The Gate House
As you stroll down Archdale Street in historic downtown Charleston, you may not even notice it. A tasteful green Charleston single house with a drive to the left flanked by a wrought iron gate. The house and the gate seem to have always been here, however, much went into renovating this property.
The green house at 7 Archdale Street is called the “Gate House” on the Charleston Day School campus. A neighbor to the school used to live here and sit on his porch, waving at school children as they came and went. When he passed away, the school was offered first rights to purchase the property. The Gate House was renovated by Charleston Day and became the custodial’s home.
The gates at the drive were not there originally. In fact, they were brought over from the 1939 Charleston Day School facility on the corner of Elliott Street and Bedon’s Alley, the school’s second location run by founders Mary Stuart and Emily Tenney. It is said that these gates are originals created by legendary Charleston blacksmith Philip Simmons, each curve skillfully wrought by a master’s hands.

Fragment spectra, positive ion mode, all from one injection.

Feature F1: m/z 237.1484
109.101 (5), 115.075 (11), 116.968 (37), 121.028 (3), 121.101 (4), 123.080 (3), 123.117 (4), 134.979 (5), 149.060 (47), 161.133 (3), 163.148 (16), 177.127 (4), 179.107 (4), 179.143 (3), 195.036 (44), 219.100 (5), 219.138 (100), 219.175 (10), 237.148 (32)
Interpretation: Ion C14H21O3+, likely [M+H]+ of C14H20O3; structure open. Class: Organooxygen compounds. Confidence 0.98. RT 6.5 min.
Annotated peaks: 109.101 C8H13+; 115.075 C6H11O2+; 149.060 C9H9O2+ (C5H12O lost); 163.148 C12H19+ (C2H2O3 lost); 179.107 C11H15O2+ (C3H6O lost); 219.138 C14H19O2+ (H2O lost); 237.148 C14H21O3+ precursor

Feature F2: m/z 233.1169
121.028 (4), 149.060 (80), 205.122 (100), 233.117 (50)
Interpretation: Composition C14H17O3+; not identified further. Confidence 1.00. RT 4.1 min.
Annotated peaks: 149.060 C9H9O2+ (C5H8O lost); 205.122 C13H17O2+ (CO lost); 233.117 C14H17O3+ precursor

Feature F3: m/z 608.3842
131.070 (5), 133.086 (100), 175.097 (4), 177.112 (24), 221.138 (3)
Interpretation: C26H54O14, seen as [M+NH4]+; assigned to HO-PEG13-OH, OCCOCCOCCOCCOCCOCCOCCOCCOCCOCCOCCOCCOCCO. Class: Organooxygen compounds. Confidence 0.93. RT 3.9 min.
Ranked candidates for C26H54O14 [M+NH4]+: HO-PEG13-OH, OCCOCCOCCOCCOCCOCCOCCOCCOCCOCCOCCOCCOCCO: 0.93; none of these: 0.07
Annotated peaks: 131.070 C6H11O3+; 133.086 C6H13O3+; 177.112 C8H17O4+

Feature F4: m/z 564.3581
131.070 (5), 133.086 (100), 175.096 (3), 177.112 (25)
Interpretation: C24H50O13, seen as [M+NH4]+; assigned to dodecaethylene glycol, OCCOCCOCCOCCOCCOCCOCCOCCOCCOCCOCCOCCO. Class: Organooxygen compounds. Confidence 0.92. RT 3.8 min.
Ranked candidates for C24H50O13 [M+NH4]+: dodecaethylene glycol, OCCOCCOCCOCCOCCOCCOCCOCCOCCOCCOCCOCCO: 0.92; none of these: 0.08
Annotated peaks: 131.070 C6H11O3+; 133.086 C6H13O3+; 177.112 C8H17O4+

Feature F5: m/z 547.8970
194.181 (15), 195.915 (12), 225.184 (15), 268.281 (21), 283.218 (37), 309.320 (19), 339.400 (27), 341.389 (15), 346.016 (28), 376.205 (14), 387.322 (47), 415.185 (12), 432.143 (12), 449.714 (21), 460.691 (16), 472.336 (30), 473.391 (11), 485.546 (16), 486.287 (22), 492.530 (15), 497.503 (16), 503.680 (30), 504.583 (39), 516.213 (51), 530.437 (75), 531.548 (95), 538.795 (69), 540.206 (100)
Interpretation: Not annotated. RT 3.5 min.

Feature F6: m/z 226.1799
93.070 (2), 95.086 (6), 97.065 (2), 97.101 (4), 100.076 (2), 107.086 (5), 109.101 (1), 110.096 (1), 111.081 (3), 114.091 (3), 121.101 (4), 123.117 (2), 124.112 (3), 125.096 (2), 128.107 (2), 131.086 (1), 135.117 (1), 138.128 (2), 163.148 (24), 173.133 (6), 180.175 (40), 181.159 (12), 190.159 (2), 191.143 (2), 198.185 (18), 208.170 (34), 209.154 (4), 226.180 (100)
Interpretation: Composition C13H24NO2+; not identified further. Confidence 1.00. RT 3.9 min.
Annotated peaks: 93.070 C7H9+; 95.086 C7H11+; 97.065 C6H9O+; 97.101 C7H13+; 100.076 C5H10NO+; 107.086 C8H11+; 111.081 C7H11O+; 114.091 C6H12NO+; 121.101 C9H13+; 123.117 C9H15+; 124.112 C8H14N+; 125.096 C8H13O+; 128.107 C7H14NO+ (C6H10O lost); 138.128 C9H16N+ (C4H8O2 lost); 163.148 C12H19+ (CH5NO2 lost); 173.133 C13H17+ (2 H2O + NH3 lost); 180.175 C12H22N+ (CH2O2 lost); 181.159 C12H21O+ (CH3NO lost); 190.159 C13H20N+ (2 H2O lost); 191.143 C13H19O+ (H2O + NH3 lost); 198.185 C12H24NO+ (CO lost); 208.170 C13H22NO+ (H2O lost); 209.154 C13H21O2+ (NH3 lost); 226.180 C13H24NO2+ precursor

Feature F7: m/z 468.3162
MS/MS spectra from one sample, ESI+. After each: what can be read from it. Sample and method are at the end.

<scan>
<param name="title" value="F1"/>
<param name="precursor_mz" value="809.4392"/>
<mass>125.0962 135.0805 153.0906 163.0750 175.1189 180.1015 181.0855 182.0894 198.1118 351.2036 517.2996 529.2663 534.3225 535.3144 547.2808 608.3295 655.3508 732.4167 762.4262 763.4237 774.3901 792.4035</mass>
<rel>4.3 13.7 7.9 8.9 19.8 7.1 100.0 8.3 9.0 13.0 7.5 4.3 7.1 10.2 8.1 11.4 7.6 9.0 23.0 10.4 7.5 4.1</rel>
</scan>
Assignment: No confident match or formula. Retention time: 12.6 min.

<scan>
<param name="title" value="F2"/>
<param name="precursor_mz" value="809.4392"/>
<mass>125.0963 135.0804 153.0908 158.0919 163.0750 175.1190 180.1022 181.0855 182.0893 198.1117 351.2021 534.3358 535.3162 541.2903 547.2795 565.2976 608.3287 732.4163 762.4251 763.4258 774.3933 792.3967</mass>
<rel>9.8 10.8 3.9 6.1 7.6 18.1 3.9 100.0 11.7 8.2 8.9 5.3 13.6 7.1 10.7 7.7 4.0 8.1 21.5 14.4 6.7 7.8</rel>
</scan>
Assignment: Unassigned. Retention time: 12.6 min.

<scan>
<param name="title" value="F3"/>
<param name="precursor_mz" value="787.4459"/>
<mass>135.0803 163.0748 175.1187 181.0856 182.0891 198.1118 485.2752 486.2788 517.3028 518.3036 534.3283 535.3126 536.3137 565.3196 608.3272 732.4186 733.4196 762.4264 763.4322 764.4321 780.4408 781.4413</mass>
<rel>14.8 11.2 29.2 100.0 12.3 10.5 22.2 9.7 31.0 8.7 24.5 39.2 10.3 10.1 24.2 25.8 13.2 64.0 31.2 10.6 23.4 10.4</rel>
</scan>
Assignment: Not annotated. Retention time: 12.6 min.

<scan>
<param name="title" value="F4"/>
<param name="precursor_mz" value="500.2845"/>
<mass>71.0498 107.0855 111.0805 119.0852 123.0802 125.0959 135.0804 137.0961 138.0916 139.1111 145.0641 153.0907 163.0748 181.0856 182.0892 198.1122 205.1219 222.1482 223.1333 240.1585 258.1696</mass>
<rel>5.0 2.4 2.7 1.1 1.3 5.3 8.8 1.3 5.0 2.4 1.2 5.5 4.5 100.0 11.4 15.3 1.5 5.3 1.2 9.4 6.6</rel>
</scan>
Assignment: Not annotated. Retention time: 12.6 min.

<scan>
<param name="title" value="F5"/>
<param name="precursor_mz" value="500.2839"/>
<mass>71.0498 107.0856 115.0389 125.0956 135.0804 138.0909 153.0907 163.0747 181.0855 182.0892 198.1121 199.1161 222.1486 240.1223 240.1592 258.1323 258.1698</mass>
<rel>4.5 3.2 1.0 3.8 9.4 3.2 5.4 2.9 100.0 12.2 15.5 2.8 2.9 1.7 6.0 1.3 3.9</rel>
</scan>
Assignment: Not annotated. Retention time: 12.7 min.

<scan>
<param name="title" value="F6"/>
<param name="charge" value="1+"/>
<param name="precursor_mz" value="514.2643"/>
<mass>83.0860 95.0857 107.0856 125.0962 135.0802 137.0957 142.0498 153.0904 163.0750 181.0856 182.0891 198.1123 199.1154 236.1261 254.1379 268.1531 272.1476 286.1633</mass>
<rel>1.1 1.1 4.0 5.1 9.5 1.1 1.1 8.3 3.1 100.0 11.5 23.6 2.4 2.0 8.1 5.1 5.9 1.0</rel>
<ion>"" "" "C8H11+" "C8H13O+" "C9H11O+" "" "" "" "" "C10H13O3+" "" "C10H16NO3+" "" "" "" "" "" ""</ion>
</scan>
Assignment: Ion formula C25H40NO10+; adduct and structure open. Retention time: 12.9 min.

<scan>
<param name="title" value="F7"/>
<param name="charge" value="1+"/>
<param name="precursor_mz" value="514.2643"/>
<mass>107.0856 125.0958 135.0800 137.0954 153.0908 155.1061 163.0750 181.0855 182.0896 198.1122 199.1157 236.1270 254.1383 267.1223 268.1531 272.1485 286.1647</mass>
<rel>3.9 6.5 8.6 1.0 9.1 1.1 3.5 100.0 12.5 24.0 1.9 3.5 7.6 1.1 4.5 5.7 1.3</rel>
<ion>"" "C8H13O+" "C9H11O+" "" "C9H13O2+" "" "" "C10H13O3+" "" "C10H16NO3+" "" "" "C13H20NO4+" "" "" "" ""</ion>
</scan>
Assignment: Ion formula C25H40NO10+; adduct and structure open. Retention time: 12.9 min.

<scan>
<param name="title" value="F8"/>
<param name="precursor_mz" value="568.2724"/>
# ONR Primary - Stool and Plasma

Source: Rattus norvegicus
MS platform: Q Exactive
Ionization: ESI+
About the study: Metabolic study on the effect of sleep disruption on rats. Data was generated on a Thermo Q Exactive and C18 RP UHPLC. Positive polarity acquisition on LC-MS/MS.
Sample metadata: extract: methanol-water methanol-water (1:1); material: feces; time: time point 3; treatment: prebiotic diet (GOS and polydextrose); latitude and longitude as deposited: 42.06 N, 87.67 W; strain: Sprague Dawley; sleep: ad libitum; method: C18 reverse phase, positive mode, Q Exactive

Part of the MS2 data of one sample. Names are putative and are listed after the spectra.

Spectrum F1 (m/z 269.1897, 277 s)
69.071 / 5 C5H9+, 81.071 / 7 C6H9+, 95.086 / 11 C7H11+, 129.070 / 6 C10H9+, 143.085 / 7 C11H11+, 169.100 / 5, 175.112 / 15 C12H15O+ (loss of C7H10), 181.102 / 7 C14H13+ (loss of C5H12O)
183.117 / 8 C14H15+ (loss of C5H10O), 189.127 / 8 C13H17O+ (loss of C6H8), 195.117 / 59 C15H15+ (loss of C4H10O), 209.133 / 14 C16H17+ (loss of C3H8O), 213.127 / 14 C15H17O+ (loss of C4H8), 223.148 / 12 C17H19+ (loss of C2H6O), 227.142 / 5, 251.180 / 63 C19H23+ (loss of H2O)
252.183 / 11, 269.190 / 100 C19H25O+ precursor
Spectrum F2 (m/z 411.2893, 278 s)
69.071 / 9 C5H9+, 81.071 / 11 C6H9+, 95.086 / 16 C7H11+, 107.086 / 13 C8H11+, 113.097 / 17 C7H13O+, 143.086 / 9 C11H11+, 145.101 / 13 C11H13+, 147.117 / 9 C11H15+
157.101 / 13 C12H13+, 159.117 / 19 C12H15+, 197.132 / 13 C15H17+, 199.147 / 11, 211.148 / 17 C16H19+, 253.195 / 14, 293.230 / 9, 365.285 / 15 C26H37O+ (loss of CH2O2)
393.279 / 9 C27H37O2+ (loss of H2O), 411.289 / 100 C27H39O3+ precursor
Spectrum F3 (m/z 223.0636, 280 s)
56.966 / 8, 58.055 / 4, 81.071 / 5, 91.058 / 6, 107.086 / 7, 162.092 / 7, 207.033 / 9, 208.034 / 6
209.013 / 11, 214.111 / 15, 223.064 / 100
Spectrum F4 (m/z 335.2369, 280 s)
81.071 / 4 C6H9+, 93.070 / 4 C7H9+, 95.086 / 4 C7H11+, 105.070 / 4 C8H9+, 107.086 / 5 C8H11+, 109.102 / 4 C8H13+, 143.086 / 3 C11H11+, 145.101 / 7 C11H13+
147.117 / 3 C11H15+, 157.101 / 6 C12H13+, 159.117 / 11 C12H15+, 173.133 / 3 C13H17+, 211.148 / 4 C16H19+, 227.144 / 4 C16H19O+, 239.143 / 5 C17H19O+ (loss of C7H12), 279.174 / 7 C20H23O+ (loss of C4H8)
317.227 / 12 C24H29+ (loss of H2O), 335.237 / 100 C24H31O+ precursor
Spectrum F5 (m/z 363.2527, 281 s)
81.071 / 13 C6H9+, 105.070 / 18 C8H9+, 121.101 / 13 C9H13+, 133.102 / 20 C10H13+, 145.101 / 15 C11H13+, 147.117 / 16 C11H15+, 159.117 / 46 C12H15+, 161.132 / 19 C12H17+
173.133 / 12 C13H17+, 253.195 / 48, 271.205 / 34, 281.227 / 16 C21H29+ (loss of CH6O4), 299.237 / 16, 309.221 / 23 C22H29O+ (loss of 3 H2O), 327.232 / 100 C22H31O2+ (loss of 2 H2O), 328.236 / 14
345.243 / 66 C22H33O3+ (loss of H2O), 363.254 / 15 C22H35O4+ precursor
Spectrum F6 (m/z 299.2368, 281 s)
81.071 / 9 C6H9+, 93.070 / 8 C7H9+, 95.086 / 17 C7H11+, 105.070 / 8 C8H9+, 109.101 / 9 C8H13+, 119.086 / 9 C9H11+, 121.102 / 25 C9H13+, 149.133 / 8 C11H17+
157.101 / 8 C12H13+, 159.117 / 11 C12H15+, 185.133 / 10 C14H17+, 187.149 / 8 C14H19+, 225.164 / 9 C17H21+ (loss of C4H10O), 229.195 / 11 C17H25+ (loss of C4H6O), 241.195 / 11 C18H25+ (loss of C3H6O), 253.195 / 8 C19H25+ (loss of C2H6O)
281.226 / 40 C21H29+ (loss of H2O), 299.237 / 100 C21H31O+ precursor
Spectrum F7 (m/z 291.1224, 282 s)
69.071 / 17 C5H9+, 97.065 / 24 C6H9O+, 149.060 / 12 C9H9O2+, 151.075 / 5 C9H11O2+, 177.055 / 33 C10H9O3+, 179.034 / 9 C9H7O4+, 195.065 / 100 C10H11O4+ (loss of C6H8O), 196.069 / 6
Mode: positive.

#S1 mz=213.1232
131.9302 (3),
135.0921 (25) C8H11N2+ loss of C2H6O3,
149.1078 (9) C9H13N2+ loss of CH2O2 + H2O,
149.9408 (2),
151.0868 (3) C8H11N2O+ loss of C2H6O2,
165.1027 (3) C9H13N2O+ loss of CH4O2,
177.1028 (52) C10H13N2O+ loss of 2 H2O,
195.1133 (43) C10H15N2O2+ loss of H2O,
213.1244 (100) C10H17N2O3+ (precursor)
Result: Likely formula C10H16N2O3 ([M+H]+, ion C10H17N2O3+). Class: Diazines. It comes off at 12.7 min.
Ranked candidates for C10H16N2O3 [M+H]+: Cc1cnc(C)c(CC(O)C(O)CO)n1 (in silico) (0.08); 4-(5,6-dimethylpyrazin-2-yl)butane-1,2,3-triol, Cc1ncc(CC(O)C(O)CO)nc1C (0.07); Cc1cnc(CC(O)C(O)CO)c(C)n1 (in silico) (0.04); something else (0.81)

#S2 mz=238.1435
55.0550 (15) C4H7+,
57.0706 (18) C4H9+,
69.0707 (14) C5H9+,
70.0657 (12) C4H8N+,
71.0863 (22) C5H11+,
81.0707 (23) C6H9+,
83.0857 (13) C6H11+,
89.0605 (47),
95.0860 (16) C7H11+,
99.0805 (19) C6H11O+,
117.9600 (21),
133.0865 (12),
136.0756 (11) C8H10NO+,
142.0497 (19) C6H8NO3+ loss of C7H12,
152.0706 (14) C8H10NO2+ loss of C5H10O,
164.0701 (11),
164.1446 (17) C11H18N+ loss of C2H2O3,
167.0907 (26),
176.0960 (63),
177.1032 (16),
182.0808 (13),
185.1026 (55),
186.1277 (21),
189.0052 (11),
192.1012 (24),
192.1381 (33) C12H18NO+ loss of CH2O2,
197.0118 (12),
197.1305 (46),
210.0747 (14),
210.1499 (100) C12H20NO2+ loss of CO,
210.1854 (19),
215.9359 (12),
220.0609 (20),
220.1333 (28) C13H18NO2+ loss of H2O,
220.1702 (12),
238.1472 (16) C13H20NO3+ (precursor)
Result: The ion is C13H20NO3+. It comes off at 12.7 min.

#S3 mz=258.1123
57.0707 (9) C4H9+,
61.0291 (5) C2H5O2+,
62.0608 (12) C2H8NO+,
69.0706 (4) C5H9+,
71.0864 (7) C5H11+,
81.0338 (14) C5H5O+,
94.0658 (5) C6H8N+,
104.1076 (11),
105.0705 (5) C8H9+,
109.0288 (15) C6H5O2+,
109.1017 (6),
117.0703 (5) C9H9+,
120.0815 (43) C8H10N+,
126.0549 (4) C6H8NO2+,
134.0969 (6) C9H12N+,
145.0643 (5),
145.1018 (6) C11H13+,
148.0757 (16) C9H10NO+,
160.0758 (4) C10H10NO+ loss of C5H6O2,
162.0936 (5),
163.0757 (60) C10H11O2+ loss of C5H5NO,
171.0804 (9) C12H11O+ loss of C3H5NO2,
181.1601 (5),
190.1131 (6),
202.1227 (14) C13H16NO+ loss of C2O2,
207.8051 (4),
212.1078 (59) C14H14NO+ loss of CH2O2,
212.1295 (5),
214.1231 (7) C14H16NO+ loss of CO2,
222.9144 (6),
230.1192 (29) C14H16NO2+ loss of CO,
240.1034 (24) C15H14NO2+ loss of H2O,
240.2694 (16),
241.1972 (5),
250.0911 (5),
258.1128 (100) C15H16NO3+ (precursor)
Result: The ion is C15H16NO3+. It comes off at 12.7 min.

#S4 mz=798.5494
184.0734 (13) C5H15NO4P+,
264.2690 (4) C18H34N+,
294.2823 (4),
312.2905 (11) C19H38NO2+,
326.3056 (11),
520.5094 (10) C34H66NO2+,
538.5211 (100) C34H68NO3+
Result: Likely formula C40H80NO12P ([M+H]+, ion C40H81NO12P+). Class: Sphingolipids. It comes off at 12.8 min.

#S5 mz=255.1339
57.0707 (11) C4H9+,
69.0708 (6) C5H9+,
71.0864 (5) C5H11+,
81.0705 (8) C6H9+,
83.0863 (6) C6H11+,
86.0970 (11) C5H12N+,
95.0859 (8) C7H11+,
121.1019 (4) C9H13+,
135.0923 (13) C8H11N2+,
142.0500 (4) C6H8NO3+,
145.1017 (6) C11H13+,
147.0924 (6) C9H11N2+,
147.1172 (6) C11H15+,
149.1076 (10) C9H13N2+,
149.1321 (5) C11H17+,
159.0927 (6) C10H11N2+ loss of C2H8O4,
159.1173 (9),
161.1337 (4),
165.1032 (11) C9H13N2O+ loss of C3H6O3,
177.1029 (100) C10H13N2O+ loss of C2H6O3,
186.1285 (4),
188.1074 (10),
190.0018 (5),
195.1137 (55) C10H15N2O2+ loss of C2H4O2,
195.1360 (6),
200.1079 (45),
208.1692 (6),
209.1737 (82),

At one point, the house was utilized as the school’s administrative office space. The Gate House now serves as the kitchen facility for Charleston Day, the place where Chef Nick and Flik Dining Services prepare the healthy and delicious meals enjoyed by students and faculty alike. You wouldn’t know the history of these gates, the house, and the stories and years behind them just by walking past. The same can be said for most any location in this downtown neighborhood. Being in a historic Charleston campus is a privilege and an opportunity to be a good steward and a good neighbor. Our growth over the years has been forged with careful consideration for form, function, innovation and respect for history.